This court is of a different view. Of particular significance in this regard are the cases of State v. Fletcher, 174 N.J. Super. 609, 612 (App.Div.1980), and State v. Allen, 99 N.J. Super. 314 (Law Div.1968).
Fletcher involved the consideration of a petition for post-conviction relief wherein petitioner sought leave to appeal, out of time, a conviction for rape and a sentence for armed robbery, each of which had been entered against him some two years prior to the date of his petition. In support thereof, he claimed that he had not been advised by the trial judge of his right to appeal or of his right to appeal as an indigent, and that accordingly the appeal he sought to prosecute should be considered as filed nunc pro tunc, notwithstanding the 45-day limitation of R. 2:4-1(a). This argument was rejected in the Law Division, the trial judge noting that it appeared that petitioner had been adequately advised of his right to appeal by trial counsel, regardless of the failure of the court to so advise him. The Appellate Division reversed, placing particular emphasis upon the provisions of R. 3:21-4(f) which requires that the trial judge inform a convicted defendant of his right to appeal at the time of sentencing. The court concluded that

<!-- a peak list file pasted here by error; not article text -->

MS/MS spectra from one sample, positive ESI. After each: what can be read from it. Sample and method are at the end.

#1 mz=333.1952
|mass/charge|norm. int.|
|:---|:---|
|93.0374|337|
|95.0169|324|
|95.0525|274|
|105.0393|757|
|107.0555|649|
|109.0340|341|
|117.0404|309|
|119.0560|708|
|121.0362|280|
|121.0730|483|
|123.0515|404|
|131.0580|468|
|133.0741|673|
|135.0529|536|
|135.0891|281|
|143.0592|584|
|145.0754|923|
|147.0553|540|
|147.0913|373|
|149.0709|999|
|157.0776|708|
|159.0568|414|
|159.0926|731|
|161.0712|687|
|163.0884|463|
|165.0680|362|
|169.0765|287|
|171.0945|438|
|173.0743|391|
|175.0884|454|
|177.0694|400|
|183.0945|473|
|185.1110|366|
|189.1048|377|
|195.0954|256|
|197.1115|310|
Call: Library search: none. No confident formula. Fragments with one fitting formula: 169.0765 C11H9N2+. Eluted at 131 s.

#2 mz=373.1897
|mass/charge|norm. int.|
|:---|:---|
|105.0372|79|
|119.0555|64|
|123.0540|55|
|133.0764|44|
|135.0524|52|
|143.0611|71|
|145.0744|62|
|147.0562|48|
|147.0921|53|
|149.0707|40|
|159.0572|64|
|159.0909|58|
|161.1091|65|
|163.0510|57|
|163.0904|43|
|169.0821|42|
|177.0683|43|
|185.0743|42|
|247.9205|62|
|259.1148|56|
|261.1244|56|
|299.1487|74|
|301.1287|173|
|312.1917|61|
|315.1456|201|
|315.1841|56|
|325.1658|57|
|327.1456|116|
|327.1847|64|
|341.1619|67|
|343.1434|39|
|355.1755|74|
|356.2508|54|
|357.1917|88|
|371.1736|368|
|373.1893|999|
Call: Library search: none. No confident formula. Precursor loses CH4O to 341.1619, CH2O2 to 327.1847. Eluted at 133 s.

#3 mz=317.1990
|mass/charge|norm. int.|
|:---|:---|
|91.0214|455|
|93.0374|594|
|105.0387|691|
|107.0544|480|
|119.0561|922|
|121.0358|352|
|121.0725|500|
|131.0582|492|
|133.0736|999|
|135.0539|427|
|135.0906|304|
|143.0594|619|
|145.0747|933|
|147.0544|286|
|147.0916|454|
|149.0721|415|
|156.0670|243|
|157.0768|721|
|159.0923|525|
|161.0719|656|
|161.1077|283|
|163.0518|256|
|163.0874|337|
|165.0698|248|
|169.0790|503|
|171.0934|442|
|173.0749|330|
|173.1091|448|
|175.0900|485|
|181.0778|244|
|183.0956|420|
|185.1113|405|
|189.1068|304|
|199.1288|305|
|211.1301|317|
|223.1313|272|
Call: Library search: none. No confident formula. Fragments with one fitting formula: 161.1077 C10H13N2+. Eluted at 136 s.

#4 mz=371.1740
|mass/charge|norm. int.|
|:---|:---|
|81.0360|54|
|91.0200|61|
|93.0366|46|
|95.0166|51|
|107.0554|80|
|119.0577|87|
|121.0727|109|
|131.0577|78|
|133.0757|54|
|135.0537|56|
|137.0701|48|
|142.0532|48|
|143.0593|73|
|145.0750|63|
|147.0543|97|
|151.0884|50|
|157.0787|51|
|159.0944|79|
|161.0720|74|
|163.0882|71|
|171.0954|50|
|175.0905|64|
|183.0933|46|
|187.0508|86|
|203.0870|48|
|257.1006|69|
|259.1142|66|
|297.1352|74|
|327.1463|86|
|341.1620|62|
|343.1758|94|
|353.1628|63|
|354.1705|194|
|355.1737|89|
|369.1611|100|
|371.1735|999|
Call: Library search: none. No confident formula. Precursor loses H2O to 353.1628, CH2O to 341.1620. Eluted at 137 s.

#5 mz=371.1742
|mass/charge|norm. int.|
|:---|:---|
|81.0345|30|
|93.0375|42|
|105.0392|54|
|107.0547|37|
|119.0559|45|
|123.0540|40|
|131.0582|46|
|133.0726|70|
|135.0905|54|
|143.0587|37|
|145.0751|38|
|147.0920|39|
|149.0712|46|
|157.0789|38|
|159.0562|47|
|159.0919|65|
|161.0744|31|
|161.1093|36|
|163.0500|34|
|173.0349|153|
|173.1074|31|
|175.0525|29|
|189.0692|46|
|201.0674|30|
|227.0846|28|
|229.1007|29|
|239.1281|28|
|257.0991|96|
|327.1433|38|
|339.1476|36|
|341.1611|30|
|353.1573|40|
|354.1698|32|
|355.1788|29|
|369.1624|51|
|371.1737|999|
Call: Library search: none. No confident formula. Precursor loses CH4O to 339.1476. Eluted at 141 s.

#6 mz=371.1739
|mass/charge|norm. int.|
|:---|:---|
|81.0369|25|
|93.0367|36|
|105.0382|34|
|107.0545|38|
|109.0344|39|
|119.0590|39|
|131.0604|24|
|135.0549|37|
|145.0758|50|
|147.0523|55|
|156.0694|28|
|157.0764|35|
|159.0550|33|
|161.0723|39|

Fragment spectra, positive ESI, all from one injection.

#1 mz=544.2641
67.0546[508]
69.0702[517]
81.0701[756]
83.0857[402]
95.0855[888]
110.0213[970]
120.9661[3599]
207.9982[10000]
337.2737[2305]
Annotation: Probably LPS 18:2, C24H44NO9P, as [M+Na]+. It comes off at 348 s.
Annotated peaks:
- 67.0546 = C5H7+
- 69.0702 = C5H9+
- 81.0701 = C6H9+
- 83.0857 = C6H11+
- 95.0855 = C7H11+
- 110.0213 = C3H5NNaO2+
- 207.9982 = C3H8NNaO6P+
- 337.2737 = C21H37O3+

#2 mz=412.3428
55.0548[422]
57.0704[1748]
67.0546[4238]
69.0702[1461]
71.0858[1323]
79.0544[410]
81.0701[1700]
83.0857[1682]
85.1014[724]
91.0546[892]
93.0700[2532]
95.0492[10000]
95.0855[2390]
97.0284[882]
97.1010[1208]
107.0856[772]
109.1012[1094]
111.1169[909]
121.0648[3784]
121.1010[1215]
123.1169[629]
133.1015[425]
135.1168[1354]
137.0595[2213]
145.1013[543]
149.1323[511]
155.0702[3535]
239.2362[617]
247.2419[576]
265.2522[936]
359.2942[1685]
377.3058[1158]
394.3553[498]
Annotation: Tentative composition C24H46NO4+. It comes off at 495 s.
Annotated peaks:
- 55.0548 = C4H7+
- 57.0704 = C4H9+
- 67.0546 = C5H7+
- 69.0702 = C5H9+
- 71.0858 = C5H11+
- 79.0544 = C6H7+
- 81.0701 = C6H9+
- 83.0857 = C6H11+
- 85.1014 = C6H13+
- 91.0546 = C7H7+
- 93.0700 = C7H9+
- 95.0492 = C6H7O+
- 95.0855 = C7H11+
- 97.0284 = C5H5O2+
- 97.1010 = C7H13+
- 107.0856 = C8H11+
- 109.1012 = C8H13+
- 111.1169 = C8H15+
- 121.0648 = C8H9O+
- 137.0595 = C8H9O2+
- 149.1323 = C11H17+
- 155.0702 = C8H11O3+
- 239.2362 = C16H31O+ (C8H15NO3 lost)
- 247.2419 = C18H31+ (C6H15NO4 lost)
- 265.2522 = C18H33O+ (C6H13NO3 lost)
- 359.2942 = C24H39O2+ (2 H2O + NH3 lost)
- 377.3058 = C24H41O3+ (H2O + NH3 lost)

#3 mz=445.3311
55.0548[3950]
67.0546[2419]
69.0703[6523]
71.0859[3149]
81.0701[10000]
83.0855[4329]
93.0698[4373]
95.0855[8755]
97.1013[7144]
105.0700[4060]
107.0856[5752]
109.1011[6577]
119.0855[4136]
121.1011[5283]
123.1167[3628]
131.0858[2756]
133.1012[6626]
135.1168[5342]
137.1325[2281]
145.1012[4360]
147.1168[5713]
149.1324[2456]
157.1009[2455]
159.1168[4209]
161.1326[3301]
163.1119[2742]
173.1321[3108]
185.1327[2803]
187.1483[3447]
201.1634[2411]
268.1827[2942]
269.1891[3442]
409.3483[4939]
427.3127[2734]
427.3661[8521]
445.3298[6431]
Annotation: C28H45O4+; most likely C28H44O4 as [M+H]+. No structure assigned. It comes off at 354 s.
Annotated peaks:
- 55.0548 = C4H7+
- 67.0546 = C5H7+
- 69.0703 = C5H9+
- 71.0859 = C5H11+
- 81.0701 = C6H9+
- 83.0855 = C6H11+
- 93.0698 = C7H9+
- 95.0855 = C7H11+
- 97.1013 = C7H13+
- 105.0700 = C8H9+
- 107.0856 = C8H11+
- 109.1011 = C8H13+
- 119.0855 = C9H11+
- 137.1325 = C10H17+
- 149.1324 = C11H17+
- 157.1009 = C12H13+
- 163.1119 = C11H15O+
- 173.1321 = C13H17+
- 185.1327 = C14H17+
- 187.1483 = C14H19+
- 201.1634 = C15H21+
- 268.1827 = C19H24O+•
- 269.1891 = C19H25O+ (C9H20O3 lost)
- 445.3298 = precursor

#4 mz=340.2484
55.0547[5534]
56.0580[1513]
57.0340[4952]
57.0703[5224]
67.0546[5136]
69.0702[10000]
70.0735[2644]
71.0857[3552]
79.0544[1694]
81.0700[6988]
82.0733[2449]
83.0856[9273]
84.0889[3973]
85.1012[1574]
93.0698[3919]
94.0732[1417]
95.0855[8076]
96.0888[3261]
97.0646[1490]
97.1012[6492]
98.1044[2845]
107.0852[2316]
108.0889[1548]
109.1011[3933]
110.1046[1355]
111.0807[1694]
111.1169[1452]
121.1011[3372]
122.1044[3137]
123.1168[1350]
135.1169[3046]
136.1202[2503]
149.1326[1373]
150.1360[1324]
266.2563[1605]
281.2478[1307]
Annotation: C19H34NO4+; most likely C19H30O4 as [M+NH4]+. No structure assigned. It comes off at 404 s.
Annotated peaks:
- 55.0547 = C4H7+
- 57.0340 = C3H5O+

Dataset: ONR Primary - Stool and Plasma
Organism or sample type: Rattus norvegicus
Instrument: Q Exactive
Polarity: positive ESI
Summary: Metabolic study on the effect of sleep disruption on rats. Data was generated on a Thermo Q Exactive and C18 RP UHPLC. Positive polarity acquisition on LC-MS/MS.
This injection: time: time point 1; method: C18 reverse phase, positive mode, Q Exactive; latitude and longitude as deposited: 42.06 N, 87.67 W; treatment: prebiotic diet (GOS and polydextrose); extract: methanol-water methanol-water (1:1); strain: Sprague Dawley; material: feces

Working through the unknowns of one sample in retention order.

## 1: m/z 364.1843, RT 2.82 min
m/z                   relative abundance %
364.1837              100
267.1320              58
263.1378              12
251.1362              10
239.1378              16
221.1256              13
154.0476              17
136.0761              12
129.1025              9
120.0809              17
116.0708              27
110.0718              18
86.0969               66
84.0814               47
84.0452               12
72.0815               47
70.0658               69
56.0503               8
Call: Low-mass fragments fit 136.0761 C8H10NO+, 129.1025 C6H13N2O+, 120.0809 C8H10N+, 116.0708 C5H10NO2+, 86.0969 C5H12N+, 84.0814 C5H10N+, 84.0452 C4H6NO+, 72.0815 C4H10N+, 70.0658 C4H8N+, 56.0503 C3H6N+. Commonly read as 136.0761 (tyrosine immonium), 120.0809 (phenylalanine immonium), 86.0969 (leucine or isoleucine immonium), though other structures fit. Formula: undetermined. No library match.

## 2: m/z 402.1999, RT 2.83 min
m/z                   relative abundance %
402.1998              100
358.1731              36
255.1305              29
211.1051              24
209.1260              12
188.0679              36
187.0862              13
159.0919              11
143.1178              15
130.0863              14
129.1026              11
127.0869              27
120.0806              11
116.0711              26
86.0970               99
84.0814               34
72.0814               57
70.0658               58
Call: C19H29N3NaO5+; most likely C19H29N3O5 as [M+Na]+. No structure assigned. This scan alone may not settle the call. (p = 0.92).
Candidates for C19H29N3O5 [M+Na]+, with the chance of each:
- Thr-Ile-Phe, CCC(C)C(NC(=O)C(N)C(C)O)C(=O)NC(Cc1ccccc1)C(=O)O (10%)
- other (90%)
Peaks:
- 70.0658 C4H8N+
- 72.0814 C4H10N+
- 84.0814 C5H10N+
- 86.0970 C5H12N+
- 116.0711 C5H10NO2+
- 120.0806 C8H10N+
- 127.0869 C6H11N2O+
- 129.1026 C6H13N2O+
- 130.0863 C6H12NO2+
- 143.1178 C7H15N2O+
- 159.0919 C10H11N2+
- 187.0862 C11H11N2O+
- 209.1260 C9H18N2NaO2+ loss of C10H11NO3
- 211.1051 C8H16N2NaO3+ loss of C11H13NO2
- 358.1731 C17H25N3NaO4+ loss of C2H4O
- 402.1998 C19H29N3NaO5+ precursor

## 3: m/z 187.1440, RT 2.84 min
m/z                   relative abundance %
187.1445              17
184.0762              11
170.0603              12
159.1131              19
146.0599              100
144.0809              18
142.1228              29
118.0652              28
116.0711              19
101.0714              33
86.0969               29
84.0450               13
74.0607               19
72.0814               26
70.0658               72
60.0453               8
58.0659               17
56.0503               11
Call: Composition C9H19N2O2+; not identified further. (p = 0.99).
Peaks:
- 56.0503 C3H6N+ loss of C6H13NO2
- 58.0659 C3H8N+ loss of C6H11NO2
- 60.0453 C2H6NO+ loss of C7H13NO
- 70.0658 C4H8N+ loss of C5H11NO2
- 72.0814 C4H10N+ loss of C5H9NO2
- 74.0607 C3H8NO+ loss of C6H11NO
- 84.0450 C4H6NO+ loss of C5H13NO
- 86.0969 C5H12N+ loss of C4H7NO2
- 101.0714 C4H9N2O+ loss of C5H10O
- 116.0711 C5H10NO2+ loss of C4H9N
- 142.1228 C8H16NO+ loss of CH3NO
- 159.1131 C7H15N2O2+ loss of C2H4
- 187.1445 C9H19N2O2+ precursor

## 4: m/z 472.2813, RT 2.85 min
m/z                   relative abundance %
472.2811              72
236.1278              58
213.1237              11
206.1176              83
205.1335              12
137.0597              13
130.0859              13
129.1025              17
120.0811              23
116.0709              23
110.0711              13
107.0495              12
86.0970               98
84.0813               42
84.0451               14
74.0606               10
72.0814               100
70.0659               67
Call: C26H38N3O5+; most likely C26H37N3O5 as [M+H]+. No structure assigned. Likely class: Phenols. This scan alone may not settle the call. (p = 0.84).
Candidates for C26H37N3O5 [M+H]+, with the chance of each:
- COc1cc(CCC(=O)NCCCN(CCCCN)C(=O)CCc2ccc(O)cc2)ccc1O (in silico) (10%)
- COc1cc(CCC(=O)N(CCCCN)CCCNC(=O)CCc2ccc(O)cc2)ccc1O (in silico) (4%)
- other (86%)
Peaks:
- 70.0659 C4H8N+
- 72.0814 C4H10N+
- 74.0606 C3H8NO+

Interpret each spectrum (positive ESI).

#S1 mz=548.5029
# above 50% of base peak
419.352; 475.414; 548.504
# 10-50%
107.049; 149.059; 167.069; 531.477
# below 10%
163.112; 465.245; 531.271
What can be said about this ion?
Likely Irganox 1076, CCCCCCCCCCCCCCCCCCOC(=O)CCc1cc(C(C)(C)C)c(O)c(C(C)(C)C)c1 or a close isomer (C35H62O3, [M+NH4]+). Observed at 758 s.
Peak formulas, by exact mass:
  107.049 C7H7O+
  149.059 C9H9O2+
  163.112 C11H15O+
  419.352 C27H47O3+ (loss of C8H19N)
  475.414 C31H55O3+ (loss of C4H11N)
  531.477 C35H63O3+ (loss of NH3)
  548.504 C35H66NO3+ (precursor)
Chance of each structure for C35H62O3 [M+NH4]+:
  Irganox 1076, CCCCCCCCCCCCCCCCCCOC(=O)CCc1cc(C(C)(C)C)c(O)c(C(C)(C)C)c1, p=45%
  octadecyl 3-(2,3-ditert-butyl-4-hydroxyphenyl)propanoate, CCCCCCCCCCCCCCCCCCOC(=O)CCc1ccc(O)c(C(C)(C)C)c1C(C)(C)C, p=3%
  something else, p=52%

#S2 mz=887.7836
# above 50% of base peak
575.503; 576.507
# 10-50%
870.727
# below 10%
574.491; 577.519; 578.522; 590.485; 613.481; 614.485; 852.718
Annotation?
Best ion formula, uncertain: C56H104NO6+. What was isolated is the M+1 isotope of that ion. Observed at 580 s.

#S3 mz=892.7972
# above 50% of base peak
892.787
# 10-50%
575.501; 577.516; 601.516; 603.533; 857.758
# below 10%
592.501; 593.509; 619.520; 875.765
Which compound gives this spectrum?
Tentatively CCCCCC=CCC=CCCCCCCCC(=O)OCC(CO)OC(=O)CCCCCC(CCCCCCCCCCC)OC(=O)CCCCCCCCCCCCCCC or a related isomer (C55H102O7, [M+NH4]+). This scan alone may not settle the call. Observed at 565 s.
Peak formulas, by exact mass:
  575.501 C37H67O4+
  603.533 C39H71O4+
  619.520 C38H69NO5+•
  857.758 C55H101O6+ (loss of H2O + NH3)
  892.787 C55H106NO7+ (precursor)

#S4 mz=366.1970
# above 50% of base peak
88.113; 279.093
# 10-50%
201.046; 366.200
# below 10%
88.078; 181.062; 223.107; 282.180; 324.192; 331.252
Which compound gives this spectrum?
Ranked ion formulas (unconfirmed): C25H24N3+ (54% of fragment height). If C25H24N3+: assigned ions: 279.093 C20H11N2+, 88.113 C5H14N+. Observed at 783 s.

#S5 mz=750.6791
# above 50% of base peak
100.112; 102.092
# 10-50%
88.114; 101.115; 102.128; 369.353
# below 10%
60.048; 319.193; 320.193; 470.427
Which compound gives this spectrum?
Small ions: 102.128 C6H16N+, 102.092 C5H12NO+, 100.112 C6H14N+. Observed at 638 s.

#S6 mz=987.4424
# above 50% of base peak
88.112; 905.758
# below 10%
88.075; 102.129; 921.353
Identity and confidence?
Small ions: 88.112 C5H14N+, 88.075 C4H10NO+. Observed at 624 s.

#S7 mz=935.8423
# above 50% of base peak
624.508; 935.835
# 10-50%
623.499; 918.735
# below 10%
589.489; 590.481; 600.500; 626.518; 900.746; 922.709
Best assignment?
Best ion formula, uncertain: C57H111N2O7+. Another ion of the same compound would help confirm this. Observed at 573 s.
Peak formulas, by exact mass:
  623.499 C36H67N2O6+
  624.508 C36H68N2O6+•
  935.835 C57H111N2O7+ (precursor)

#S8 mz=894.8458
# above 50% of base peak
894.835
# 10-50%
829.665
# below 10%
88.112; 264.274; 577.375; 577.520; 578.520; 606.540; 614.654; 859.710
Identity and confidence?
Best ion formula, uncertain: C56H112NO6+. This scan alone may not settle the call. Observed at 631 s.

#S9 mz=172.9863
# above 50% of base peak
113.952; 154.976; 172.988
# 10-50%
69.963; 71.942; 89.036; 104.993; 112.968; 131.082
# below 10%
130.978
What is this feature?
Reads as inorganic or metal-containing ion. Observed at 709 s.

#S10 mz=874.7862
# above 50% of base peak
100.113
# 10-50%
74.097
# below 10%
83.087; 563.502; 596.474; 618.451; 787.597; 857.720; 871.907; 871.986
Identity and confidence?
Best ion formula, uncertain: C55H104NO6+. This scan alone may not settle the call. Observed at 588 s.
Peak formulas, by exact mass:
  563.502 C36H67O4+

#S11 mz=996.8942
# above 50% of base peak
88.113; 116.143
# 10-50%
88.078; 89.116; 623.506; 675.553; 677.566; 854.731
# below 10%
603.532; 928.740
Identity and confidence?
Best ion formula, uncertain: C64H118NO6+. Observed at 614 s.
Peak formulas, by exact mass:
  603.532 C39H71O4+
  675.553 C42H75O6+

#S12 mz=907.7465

R. 3:21-4(f) does not apply to the courts of limited criminal jurisdiction. While it is true that in many instances the rules governing criminal practice in the Superior Court have been incorporated into the rules of procedure governing the municipal courts, the municipal court judge is not under the same obligation as a judge of the Superior Court to advise a convicted defendant of his right to appeal. See R. 7:4-6.
As noted above, the municipal court judge is, however, obligated to advise one who is accused of a nonindictable offense of his right to assigned counsel if the law and circumstances warrant the same. R. 3:27-2 further provides that where counsel is assigned, his responsibilities
[186 NJSuper Page 615]
. . . shall include advising the defendant with respect to his right to appeal and, if he desires to appeal, the preparation and filing of the notice of appeal and of an application for the assignment of counsel on appeal. . . .
Clearly, the rules contemplate that at least with respect to that limited class of nonindictable offenses (including driving while under the influence of intoxicating liquors) in which the right of assigned counsel arises, the obligation to advise a defendant of his right of appeal is to be borne by assigned counsel. It is crucial to this distribution of responsibility that the municipal judge perform his fundamental duty of advising the accused of his right to counsel, and of assigning counsel where the law and circumstances so warrant. Where the municipal judge fails in this duty, there is no one entrusted with the responsibility of advising the accused of his right to appeal.